Wednesday, 20 June 2012
Hon Dr Pita R Sharples
Minister of Māori Affairs Speech
Olympic Cultural Event
Tuesday 19th June 2012
Te Puni Kokiri,
Mike Stanley (NZOC President)
Kereyn Smith (General Secretary NZOC)
Trevor Shailer (NZOC)
Dave Currie (Chef de Mission)
Pania Tyson Nathan
The day after last year’s Rugby World Cup Opening Ceremony the editor of the Telegraph Newspaper in London wrote:
“How the coordinator of London’s 2012 Olympics must envy New Zealand’s cultural coherence … the haka is one of the grand sights of world sport and at the heart of the whole opening ceremony.”
“What New Zealand has is something of huge worth: a defining cultural pivot around which the whole event could spin.”
When the eyes of the world were on us last year, we stood with pride, and we stood with pride together. We told the world who we are, through our culture, our athletes, our artists, our businesses, our fanatical sporting spirit and most potently: through our people.
Kiwis up and down the country welcomed the world to our marae, towns and cities. New Zealanders – Māori, Pākehā, Pasifika, Asian, Kiwi – stood as one people. This was not missed by our visitors who were quite simply, blown away. Last year, New Zealand welcomed the world not just to our country: we welcomed the world to our towns and our homes. The integrity of this was not lost on even the most cynical sports journalists and writers.
When millions tuned in to see what little old New Zealand could come up with in terms of opening ceremonies: we blew them away again. We told our story with spine tingling effect. Manaakitanga, whanaungatanga and kaitiakitanga were integral to the success of the tournament.
More importantly, last year, as New Zealanders we discovered something about ourselves. We realised that New Zealand indigenous Māori culture was not something that divided us, it was something that brought our entire nation together as we hosted the biggest event in the history of our people.
Our heritage, our courage, our culture, our ability to unite – many peoples as one: this is our unique edge we have over the rest of the world. This is who we are. This is what a New Zealander is.
It is something many of our nation’s top athletes already know. Some of you are here tonight.
Our athletes know that traditions like haka and karakia prepare and focus us on the challenges ahead. These traditions unite us and link us back to our people and our homeland. This is exactly what haka and karakia were designed for.
It is also something our soldiers know all too well. During World War Two the Māori Battalion gained a fearsome reputation amongst Allied and German forces. Enemy commanders were known to say if they had the Māori Battalion: they would have conquered the world. Performing karakia and haka before battle not only terrified enemy soldiers but it also gave our men a unique edge as they went to war thousands of miles from home.
This month we celebrate Matariki, our Māori New Year. Traditionally a time of new life, a time to plant new crops, Matariki was also a time when our peoples came together to strengthen whānau bonds: often competing against one another in our traditional sports. Matariki is an auspicious time for our athletes to be heading to London.
Tonight we also honour two outstanding New Zealand athletes who hail from Te Tau Ihu O Te Waka A Maui: Hoani MacDonald and Lawrence Jackson from the Picton Rowing Club who competed in the 1932 Los Angeles Olympic Games. Hoani carried our flag back then, and I would like to welcome the whānau of both men who are here tonight.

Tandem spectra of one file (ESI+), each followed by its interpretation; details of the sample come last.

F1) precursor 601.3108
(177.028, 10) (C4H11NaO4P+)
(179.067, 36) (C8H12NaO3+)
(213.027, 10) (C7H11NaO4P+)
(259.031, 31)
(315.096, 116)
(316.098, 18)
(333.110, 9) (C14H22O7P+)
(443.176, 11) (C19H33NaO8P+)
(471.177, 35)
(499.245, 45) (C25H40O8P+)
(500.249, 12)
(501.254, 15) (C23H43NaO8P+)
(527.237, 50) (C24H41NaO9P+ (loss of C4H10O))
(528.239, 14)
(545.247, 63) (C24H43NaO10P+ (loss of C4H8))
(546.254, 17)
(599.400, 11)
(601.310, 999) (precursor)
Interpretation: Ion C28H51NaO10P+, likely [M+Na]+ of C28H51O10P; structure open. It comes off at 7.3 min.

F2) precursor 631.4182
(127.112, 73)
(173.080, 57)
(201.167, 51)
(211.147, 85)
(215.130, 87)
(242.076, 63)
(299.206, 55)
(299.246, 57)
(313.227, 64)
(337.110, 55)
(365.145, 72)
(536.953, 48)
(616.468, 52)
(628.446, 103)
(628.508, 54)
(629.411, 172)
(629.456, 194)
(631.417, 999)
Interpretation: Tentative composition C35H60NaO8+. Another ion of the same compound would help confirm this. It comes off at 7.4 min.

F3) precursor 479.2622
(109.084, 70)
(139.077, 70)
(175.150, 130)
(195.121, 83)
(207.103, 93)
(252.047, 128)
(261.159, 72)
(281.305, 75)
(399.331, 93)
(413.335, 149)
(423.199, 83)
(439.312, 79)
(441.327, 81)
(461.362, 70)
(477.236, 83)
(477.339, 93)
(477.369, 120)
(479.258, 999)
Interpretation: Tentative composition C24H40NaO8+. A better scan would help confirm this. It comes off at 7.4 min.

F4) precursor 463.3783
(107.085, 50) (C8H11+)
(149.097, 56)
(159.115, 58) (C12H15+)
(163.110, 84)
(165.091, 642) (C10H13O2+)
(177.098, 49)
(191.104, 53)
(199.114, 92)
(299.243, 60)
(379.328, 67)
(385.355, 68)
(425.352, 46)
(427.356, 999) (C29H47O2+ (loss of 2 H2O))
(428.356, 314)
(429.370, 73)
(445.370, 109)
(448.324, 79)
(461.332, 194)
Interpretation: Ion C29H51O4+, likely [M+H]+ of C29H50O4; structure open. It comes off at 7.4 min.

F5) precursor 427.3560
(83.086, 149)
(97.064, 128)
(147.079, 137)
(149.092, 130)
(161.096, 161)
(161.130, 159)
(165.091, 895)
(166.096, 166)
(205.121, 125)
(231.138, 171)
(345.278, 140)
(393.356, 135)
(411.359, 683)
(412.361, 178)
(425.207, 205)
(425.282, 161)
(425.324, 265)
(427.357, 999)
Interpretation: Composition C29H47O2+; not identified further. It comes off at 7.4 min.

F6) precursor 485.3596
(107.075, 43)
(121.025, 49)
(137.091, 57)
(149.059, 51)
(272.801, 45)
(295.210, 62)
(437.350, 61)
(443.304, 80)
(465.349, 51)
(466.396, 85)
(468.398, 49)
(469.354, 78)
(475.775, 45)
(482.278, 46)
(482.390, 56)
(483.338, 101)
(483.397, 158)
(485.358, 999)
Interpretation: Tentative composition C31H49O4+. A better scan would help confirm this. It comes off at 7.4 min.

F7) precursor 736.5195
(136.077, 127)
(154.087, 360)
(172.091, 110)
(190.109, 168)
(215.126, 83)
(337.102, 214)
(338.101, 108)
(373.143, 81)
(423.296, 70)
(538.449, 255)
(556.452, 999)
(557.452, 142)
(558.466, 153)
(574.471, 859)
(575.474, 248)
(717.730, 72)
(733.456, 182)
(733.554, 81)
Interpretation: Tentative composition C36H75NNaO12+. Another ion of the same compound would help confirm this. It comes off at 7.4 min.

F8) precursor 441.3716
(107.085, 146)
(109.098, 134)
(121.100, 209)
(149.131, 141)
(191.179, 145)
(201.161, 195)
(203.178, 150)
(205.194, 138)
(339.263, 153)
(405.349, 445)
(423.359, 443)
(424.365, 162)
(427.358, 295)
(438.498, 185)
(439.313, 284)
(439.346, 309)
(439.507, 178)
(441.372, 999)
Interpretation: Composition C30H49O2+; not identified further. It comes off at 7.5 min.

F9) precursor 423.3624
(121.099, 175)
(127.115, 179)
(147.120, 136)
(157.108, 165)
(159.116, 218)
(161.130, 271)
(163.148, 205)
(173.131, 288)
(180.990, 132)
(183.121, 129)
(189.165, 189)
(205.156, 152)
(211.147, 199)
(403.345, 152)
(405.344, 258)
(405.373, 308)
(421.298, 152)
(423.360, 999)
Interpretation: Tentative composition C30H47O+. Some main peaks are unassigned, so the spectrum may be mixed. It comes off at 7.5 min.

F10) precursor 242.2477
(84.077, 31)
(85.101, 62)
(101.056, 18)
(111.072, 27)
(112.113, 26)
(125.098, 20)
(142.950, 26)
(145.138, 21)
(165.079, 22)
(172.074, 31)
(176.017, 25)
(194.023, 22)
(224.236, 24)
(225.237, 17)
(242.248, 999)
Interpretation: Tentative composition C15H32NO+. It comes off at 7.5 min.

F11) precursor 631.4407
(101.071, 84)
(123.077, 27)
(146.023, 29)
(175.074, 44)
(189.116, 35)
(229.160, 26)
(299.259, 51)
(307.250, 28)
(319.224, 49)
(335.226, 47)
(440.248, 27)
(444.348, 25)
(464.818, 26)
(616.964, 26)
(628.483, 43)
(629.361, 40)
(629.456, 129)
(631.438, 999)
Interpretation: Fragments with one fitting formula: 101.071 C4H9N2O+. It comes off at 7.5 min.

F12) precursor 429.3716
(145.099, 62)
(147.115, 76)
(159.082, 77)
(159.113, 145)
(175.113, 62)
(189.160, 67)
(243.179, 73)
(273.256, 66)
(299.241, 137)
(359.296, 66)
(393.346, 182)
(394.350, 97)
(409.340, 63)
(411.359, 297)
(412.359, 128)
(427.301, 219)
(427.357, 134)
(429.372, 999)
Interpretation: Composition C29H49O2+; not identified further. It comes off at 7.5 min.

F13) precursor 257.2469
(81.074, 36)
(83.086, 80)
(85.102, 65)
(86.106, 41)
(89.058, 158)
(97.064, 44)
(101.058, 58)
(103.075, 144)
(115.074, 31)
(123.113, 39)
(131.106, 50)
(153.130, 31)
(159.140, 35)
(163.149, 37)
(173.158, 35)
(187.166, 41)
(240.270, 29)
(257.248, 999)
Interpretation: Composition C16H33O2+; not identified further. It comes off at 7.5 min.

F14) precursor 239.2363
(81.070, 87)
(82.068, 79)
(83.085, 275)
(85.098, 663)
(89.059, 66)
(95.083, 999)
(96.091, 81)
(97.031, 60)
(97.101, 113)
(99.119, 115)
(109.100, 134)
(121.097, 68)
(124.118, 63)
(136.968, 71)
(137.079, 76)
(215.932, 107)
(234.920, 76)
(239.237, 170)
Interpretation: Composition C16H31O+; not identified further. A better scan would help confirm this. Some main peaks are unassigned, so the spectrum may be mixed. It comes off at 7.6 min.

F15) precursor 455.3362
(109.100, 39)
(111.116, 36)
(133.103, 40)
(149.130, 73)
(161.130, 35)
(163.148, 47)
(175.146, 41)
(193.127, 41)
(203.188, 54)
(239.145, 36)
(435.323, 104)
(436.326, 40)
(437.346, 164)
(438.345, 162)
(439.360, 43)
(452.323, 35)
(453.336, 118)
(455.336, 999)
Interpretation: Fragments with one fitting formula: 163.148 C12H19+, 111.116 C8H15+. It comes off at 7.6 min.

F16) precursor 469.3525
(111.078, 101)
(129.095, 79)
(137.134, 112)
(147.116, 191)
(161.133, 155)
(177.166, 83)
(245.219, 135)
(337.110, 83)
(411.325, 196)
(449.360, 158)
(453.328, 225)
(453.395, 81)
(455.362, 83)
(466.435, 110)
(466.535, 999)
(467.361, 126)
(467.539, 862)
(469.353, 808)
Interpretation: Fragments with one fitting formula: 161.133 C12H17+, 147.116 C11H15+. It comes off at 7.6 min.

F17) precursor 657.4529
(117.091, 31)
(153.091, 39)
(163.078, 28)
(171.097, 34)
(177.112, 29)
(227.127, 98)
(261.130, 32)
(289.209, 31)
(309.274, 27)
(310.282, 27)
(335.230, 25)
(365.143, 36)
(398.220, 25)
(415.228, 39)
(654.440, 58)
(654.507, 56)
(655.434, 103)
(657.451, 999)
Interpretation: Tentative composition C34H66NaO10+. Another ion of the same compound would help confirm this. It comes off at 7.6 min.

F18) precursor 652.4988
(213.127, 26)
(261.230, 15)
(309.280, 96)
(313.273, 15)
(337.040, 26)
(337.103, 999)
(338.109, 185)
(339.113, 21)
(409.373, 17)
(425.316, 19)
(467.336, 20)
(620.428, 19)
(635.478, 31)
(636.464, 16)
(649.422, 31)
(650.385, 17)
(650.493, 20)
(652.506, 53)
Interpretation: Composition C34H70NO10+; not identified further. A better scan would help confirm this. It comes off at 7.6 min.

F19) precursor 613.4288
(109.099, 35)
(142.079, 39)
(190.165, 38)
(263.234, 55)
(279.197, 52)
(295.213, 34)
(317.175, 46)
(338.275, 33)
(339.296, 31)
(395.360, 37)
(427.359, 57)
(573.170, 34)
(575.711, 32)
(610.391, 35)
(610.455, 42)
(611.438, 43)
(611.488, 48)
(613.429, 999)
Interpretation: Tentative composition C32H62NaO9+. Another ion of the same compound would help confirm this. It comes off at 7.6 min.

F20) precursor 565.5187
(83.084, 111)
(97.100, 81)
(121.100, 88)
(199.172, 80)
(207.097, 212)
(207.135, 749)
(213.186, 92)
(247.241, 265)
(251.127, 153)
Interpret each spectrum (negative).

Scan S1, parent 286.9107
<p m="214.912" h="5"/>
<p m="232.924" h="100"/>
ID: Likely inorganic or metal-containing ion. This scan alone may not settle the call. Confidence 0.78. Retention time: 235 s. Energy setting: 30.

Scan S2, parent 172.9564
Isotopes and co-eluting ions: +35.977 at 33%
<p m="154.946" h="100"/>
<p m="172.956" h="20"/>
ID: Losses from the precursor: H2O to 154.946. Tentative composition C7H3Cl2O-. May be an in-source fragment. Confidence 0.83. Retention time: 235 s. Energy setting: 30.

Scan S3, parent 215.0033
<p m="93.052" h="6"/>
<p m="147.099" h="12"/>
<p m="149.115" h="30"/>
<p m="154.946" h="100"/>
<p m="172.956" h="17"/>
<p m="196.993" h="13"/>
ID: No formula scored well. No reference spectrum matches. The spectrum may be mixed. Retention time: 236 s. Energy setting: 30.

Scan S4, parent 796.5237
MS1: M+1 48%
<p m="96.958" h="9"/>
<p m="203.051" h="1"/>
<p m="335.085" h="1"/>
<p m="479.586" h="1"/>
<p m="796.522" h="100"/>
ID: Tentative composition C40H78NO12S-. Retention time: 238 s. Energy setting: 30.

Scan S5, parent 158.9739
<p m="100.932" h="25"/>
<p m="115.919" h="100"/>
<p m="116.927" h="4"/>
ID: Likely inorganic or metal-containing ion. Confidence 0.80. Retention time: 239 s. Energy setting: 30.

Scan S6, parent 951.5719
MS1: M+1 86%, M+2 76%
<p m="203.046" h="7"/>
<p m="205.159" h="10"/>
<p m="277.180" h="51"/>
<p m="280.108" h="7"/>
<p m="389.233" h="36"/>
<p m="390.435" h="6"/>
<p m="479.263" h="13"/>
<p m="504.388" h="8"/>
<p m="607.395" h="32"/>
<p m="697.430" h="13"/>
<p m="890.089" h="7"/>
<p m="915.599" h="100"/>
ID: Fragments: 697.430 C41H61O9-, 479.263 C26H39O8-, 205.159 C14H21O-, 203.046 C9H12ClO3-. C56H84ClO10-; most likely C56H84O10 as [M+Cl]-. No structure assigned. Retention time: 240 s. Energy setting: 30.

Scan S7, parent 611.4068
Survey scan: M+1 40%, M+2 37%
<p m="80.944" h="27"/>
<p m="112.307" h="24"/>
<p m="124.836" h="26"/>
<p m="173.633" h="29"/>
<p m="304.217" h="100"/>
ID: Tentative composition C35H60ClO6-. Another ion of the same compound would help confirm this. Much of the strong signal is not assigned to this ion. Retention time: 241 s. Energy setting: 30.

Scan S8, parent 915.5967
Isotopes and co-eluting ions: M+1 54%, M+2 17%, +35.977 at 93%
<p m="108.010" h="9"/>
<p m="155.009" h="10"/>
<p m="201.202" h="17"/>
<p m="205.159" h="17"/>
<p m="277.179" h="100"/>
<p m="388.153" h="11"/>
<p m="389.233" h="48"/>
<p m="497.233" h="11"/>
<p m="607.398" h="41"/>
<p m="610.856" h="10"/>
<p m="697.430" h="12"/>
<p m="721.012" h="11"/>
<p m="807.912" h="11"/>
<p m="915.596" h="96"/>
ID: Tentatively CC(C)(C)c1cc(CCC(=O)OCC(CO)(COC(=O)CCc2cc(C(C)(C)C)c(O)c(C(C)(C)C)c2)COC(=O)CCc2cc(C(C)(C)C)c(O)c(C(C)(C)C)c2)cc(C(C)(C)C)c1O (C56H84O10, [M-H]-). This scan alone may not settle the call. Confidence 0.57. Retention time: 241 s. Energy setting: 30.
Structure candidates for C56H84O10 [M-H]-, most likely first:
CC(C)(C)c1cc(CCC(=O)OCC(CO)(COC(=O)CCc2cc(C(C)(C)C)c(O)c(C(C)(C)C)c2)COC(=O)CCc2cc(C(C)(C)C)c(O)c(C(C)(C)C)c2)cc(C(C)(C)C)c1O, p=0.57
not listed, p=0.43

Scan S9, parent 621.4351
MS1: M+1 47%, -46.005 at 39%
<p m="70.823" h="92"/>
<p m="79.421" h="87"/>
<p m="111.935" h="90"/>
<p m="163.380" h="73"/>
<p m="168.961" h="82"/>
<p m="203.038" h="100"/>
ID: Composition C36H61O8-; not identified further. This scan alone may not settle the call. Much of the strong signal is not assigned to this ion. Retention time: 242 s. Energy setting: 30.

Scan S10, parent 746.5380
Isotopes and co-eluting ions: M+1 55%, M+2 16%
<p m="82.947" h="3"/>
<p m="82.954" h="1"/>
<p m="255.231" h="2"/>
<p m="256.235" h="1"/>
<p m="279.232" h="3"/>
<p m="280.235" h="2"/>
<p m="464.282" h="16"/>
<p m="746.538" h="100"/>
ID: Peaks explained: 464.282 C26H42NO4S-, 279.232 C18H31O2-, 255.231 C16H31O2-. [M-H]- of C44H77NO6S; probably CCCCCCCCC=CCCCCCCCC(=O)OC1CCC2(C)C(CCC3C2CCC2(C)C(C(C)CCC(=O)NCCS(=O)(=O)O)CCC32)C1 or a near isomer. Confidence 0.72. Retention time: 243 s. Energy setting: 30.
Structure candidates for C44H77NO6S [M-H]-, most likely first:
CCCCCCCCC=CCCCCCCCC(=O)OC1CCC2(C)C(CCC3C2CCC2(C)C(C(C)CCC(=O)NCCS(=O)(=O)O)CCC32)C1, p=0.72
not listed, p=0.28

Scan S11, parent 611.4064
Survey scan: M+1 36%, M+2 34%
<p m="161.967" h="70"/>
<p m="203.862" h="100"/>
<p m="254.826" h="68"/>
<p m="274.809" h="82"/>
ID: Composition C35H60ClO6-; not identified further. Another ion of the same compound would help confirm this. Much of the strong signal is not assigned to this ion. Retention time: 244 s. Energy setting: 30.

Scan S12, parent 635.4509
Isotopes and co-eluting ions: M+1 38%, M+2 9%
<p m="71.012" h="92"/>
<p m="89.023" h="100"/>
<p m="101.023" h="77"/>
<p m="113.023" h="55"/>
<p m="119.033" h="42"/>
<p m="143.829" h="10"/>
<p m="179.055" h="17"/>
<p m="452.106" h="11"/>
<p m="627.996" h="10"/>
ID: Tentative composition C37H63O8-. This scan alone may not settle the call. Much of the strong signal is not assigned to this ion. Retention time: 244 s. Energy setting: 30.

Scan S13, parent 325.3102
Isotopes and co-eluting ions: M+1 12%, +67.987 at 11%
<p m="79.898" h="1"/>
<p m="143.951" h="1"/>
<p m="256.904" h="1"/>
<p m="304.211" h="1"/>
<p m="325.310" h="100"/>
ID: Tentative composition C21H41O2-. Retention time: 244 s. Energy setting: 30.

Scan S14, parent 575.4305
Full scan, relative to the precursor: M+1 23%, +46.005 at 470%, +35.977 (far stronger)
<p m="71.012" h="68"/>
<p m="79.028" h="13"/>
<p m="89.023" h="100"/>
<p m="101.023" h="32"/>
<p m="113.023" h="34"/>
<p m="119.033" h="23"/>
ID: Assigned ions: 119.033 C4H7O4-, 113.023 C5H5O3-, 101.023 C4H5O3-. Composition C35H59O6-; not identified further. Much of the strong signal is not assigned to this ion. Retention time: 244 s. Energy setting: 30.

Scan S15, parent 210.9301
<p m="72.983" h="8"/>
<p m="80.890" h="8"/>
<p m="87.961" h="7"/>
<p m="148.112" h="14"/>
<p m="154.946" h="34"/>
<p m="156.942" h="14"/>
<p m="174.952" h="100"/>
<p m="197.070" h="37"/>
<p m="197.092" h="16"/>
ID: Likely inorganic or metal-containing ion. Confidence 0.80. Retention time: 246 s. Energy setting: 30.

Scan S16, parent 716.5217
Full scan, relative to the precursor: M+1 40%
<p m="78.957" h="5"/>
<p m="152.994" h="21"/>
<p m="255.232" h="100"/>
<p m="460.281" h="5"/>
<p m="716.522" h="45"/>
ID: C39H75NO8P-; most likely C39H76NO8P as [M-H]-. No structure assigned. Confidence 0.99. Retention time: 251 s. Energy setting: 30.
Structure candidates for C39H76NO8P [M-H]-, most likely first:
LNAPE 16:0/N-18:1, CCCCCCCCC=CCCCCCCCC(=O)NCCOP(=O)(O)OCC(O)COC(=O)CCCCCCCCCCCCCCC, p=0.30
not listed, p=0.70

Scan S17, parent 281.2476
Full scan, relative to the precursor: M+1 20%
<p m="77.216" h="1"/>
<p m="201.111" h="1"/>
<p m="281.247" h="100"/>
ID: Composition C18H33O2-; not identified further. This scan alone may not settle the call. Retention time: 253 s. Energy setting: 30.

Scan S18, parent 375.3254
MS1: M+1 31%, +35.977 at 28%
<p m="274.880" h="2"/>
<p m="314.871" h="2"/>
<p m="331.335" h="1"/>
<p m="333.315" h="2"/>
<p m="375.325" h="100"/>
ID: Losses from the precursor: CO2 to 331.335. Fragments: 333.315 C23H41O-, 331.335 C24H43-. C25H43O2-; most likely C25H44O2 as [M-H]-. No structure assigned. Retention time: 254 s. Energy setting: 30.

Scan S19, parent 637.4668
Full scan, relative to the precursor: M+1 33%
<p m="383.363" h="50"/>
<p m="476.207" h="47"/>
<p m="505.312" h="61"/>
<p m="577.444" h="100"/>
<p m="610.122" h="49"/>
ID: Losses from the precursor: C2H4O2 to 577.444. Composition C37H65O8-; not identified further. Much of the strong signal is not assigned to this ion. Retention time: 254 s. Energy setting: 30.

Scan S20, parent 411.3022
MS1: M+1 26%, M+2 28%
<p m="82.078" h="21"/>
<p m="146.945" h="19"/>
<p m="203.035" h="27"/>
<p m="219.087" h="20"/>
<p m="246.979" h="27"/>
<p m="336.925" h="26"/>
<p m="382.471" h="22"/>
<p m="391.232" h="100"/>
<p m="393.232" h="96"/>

Eight years ago, the late Dame Te Atairangikaahu presented the precious Te Mahutonga cloak to the NZ Olympic Committee and then Te Rūnanga O Ngāi Tahu presented pounamu taonga – a pendant and the mauri stone. Since then our athletes have had our most precious taonga at their side, protecting them, giving them strength and carrying the aroha of a nation. I would like to congratulate the NZ Olympic Committee for initiating this tradition.
At this point, I would also like to pay tribute to my whanaunga Hinewehi Mohi. Her courage to sing our anthem in Māori at Twickenham in 1999 was a defining moment in race relations in our country. Thirteen years later? The Māori language has outlived its critics. The sky has not fallen in. Outrage lives on in only the most extremist pockets of our communities. But in our schools, our children know their anthem in the official languages of their nation. And for that, I thank you Hinewehi. I have to say for someone who says she isn’t an activist: she’s a pretty good one! I would also like to thank NZ Māori Tourism for initiating a move to promote our Kia ora greeting throughout our Olympic campaign this year.
Tonight’s theme is Celebrating our Culture through Sport. During the Rugby World Cup last year, Te Puni Kōkiri was at the forefront of work to celebrate Māori culture throughout that exciting event. This year I am proud to see the NZ Olympic Committee and NZ Māori Tourism carrying this on.
Our heritage, our courage, our culture, our ability to unite – many peoples as one: this is our unique edge we have over the rest of the world. It’s not something we need to invent or discover: it’s embedded within all of us and is what makes us New Zealanders.
Our unique identity as New Zealanders – Māori, Pākehā, Pasifika, Asian, Kiwi – who we are and the traditions that bind us together and connect us all back home to Aotearoa.
Finally I would like our athletes to know that even though they will be thousands of miles away: they need only look to London’s night sky and Matariki, the eyes of Tāwhirimatea will be watching over them. I hope like our ancestors they will use them for inspiration and guidance as they embark on their Olympic journeys.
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